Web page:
Smilax glyciphylla Sm.
Smith, J.E. (1790) Journal of a Voyage to New South Wales : 230. Type: New South Wales, Port Jackson, J. White, holo: ?.
Sweet Tea; Sarsaparilla, Native; Native Sarsaparilla; Sarsaparilla, Smooth; Sarsaparilla, Sweet; Sweet Sarsaparilla; Smooth Sarsaparilla
A slender vine not exceeding a stem diameter of 2 cm.
Male flowers: Flowers borne in umbels or panicles of umbels. Pedicels about 12-15 mm long. Sepals ovate, about 2.5 x 3 mm. Petals oblong, about 2.5-3 x 1 mm. Stamens six, anthers about 1.2 x 0.6 mm, +/- sessile. Female flowers: Pedicels about 6-8 mm long. Sepals ovate, about 2 x 1 mm. Petals oblong, about 2 x 0.8 mm. Staminodes linear, about 1-1.5 mm long. Ovary +/- globose, about 1 mm diam. Style absent. Stigma three-armed. Ovules one per locule.
Usually 1 or 2 cataphylls produced just outside the seed coat and 1 or 2 more further up the stem before the first true leaf. First true leaf ovate to lanceolate, about 3.5-5 x 1-1.5 cm, apex acute to acuminate and mucronate, base obtuse, petiole about 5-6 mm long, expanded at the base to form two wings which embrace the stem. At the tenth leaf stage: stems clustered, several stems arising from the one rhizome, leaf blades lanceolate to narrowly lanceolate, about 10 x 2.5 cm, apex acuminate, base cuneate, petiole about 6-7 mm long, base expanded into two wings which embrace the stem. Leaf blades usually three-veined, underside glaucous, midrib raised on the upper surface. Seed germination time 287 days.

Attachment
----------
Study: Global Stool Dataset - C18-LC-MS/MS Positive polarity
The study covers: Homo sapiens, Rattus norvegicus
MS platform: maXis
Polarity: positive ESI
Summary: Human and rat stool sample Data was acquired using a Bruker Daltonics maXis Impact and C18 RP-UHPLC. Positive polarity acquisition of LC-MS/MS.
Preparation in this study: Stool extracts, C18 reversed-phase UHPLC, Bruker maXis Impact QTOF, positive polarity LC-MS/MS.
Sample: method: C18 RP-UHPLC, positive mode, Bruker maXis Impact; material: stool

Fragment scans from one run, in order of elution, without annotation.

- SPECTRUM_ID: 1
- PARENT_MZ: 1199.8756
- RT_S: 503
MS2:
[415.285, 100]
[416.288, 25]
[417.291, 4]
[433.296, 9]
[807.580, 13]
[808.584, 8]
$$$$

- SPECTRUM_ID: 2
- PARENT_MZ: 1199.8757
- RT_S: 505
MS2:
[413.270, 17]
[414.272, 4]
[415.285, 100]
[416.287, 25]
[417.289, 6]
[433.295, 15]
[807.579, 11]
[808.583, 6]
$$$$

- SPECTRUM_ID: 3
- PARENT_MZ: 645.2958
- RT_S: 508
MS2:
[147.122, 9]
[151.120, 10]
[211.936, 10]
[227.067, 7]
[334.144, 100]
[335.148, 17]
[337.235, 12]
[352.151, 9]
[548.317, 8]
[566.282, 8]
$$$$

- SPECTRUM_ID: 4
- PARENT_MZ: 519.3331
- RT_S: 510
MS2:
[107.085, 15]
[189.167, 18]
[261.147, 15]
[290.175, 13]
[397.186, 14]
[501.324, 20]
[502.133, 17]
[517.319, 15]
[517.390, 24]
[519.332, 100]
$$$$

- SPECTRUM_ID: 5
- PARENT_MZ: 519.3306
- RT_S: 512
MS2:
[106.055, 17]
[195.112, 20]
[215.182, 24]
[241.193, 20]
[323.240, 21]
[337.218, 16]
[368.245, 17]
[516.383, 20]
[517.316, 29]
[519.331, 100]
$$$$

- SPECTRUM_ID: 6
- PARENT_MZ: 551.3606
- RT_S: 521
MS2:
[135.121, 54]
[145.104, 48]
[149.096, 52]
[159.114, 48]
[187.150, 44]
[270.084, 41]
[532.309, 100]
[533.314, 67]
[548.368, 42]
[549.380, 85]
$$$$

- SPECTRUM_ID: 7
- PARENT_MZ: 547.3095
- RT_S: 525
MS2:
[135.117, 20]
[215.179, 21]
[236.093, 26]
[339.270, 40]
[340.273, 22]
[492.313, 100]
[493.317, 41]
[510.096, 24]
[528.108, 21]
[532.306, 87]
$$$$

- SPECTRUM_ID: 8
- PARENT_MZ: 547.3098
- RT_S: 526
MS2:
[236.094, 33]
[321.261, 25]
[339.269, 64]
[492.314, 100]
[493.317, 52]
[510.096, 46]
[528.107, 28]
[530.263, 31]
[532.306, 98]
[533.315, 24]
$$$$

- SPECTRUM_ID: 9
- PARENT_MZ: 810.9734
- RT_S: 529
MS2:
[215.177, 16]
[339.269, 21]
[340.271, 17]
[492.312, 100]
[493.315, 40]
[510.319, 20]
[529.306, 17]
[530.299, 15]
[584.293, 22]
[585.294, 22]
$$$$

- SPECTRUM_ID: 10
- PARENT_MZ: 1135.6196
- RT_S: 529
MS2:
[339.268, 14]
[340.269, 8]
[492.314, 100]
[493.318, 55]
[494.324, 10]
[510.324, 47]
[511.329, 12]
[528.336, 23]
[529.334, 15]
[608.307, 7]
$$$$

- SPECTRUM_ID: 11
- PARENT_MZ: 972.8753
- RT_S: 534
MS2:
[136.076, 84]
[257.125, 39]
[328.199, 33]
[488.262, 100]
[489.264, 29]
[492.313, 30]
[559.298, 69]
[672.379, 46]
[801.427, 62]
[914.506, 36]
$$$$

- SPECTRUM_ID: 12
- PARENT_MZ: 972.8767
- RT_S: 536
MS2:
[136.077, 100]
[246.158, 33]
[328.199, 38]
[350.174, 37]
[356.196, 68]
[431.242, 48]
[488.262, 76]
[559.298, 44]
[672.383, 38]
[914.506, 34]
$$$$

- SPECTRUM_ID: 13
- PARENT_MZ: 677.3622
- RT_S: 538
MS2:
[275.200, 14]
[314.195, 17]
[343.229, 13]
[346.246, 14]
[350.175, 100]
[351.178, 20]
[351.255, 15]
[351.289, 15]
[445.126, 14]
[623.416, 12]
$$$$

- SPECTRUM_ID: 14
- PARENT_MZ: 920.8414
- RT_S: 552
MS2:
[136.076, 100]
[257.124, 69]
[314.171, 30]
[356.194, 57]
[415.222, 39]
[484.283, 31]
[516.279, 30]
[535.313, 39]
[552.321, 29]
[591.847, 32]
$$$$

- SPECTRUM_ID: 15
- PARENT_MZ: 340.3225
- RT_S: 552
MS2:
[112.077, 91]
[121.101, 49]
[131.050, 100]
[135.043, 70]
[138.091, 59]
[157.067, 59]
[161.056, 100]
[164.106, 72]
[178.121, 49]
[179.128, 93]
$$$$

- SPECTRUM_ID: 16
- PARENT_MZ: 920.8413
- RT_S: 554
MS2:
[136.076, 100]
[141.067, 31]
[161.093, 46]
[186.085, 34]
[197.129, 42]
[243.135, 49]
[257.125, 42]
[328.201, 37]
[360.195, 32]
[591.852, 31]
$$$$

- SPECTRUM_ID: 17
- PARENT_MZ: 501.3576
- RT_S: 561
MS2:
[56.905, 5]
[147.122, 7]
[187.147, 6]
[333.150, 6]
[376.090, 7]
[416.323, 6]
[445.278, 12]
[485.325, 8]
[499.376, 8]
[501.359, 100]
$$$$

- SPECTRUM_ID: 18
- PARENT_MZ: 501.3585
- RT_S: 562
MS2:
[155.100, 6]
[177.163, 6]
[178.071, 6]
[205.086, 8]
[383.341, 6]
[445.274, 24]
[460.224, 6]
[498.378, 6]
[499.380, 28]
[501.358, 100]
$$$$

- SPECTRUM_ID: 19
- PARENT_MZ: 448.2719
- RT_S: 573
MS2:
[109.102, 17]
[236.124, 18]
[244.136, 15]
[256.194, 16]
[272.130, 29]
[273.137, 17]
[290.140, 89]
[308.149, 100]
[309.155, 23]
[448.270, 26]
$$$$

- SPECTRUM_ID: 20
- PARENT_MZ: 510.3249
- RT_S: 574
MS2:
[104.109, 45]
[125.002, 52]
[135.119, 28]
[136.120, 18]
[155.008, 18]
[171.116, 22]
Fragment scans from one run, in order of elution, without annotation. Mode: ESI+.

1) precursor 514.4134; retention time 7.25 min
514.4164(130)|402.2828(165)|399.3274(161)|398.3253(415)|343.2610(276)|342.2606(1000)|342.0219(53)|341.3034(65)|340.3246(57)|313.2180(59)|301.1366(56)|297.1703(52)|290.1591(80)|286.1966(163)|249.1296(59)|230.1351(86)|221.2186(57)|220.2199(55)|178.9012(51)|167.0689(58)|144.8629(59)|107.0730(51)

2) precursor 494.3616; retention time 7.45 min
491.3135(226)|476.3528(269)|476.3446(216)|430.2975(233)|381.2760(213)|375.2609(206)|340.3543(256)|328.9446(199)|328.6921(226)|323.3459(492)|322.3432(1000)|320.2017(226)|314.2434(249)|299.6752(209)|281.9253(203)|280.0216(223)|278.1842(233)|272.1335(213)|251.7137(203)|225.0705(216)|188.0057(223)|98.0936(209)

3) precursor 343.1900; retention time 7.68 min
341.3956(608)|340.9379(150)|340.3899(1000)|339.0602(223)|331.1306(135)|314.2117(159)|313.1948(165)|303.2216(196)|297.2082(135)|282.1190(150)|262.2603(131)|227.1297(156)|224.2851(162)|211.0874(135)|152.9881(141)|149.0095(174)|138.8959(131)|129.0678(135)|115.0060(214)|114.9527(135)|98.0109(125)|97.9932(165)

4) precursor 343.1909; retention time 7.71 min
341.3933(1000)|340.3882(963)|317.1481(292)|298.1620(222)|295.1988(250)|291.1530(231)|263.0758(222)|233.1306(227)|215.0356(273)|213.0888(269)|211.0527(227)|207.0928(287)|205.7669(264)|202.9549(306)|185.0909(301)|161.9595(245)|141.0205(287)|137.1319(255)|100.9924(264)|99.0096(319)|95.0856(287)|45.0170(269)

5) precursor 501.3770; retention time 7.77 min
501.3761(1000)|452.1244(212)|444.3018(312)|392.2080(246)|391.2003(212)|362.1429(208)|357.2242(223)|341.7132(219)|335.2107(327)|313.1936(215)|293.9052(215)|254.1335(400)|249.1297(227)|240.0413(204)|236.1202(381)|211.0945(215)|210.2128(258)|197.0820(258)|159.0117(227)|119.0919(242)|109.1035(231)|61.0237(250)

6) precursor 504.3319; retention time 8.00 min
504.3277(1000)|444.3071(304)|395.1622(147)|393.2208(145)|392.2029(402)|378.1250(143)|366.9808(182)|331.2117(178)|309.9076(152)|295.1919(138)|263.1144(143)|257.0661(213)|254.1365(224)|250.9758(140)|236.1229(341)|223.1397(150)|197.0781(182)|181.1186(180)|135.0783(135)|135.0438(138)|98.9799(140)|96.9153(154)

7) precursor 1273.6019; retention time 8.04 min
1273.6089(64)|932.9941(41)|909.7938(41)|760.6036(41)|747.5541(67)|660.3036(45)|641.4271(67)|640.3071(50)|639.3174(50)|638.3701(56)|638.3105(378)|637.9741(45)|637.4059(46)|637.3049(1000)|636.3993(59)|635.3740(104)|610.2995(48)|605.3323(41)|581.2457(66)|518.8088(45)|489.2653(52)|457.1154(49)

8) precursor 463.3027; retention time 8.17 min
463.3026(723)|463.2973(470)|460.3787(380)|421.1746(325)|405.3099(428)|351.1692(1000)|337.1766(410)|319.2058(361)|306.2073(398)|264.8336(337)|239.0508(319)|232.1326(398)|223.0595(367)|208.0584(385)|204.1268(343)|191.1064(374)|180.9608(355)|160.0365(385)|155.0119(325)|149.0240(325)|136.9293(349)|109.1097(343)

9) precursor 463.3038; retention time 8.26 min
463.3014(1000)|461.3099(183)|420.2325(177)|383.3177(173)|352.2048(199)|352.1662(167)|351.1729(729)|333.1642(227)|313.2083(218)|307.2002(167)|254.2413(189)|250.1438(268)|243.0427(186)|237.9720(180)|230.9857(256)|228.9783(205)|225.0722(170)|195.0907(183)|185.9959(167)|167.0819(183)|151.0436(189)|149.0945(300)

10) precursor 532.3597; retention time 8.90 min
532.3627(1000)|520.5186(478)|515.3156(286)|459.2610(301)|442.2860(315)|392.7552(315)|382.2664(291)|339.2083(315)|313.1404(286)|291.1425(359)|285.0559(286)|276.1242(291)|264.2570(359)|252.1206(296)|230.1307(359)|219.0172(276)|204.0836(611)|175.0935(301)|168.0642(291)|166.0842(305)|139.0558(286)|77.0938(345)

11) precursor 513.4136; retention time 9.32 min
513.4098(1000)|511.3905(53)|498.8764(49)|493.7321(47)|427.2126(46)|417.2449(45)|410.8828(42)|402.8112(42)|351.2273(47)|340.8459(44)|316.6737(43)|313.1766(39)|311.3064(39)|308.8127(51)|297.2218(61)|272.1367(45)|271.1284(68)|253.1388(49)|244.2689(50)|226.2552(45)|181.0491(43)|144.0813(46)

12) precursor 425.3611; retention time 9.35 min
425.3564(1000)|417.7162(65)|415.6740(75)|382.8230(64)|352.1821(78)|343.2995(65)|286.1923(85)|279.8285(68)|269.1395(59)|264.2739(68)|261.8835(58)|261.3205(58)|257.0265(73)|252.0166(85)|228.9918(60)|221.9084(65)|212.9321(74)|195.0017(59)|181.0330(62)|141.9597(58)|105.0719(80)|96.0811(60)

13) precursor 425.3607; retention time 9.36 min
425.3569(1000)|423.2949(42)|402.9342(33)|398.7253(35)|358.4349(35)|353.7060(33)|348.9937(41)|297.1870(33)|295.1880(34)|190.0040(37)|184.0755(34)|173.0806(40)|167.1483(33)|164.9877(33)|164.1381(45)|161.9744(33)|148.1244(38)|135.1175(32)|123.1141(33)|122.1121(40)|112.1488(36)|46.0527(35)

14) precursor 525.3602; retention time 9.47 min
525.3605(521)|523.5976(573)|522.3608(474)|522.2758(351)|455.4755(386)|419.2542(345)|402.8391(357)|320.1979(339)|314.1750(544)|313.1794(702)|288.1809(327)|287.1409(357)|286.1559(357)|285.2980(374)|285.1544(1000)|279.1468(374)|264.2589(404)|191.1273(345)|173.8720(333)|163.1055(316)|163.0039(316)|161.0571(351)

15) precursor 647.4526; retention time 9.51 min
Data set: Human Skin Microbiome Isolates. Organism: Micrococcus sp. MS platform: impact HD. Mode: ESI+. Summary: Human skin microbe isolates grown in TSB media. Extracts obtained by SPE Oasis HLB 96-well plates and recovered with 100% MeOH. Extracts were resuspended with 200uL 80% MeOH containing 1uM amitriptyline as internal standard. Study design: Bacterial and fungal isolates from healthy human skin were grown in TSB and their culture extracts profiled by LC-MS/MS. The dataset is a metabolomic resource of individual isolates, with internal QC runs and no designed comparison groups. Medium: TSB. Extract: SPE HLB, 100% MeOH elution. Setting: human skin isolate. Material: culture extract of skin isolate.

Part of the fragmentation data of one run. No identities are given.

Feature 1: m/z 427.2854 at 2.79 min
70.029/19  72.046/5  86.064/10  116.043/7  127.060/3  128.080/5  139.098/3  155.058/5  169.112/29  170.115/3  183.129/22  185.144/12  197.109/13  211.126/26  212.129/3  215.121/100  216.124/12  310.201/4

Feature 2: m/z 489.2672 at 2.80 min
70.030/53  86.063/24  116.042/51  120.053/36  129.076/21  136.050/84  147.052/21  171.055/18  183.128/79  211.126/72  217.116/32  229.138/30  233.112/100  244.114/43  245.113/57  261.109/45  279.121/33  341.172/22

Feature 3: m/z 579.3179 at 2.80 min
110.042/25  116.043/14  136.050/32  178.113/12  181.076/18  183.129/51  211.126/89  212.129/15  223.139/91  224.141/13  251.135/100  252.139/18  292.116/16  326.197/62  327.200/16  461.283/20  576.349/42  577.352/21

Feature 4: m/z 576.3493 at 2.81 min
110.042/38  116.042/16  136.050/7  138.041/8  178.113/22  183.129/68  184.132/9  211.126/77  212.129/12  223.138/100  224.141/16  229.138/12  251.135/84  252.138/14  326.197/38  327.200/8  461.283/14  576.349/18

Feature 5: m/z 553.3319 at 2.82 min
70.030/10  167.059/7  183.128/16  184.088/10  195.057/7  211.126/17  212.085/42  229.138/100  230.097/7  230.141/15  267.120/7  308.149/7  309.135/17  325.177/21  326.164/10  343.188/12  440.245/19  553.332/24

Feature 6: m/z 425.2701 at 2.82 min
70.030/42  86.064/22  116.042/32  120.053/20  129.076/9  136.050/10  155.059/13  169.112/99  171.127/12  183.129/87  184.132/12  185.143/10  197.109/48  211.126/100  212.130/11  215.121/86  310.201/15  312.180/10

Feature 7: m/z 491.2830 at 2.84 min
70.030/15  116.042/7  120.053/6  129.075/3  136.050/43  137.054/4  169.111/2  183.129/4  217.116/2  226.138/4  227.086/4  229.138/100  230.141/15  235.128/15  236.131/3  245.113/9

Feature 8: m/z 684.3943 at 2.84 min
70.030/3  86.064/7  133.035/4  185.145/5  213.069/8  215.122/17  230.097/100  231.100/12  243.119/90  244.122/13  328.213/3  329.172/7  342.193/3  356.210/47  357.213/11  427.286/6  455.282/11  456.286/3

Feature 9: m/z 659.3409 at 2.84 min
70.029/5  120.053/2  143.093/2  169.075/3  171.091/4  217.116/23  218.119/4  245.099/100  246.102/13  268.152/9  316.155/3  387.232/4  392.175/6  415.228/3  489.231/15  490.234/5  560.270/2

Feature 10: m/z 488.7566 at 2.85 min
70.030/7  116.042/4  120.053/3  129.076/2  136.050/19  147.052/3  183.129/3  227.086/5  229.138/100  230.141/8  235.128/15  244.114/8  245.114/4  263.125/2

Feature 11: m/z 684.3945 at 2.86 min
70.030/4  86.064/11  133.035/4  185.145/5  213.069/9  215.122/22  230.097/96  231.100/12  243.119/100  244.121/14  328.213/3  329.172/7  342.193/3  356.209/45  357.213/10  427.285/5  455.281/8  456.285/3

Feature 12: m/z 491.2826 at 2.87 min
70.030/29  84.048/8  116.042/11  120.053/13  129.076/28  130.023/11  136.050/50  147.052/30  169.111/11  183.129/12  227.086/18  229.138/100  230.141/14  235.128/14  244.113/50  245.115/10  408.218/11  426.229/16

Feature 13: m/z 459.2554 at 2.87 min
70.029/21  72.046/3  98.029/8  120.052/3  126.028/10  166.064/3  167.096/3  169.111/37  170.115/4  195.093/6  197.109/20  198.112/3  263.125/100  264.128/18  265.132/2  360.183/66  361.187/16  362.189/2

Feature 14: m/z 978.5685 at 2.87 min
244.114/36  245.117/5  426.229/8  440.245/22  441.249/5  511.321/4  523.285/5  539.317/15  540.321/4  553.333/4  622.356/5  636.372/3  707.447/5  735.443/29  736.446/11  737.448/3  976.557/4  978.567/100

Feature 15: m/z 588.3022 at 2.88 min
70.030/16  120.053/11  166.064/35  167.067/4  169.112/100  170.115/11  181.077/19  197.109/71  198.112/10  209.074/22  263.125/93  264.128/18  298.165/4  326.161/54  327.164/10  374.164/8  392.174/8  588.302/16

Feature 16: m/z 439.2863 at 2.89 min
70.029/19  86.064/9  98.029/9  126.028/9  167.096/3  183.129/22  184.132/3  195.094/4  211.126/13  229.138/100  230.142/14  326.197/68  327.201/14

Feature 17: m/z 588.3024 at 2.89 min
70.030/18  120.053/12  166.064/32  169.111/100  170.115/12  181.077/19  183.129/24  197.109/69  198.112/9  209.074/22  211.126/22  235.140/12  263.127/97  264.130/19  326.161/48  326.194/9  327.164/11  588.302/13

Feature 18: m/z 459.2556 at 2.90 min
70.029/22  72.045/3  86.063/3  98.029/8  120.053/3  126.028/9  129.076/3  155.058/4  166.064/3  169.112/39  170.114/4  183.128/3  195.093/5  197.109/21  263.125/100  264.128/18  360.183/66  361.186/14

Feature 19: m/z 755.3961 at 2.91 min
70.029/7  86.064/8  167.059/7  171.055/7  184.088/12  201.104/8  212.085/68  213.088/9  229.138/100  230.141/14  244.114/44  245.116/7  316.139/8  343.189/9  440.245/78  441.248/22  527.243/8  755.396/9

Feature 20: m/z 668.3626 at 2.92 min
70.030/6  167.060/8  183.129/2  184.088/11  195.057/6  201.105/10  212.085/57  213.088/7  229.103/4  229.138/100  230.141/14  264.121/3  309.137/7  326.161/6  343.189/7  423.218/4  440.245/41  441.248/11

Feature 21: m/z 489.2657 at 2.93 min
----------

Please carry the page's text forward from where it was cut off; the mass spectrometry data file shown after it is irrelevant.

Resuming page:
This species was one of the earliest medicinal plants to be used in the colony, and its value as a tonic and a scurvy preventative was recorded in 1790 by the Surgeon-General, John White. The leaves are used, and the tea made from them gives a drink which is sweet and bitter at the same time. In the colonial times the drink was sold under the name of sarsaparilla. Cribb (1981).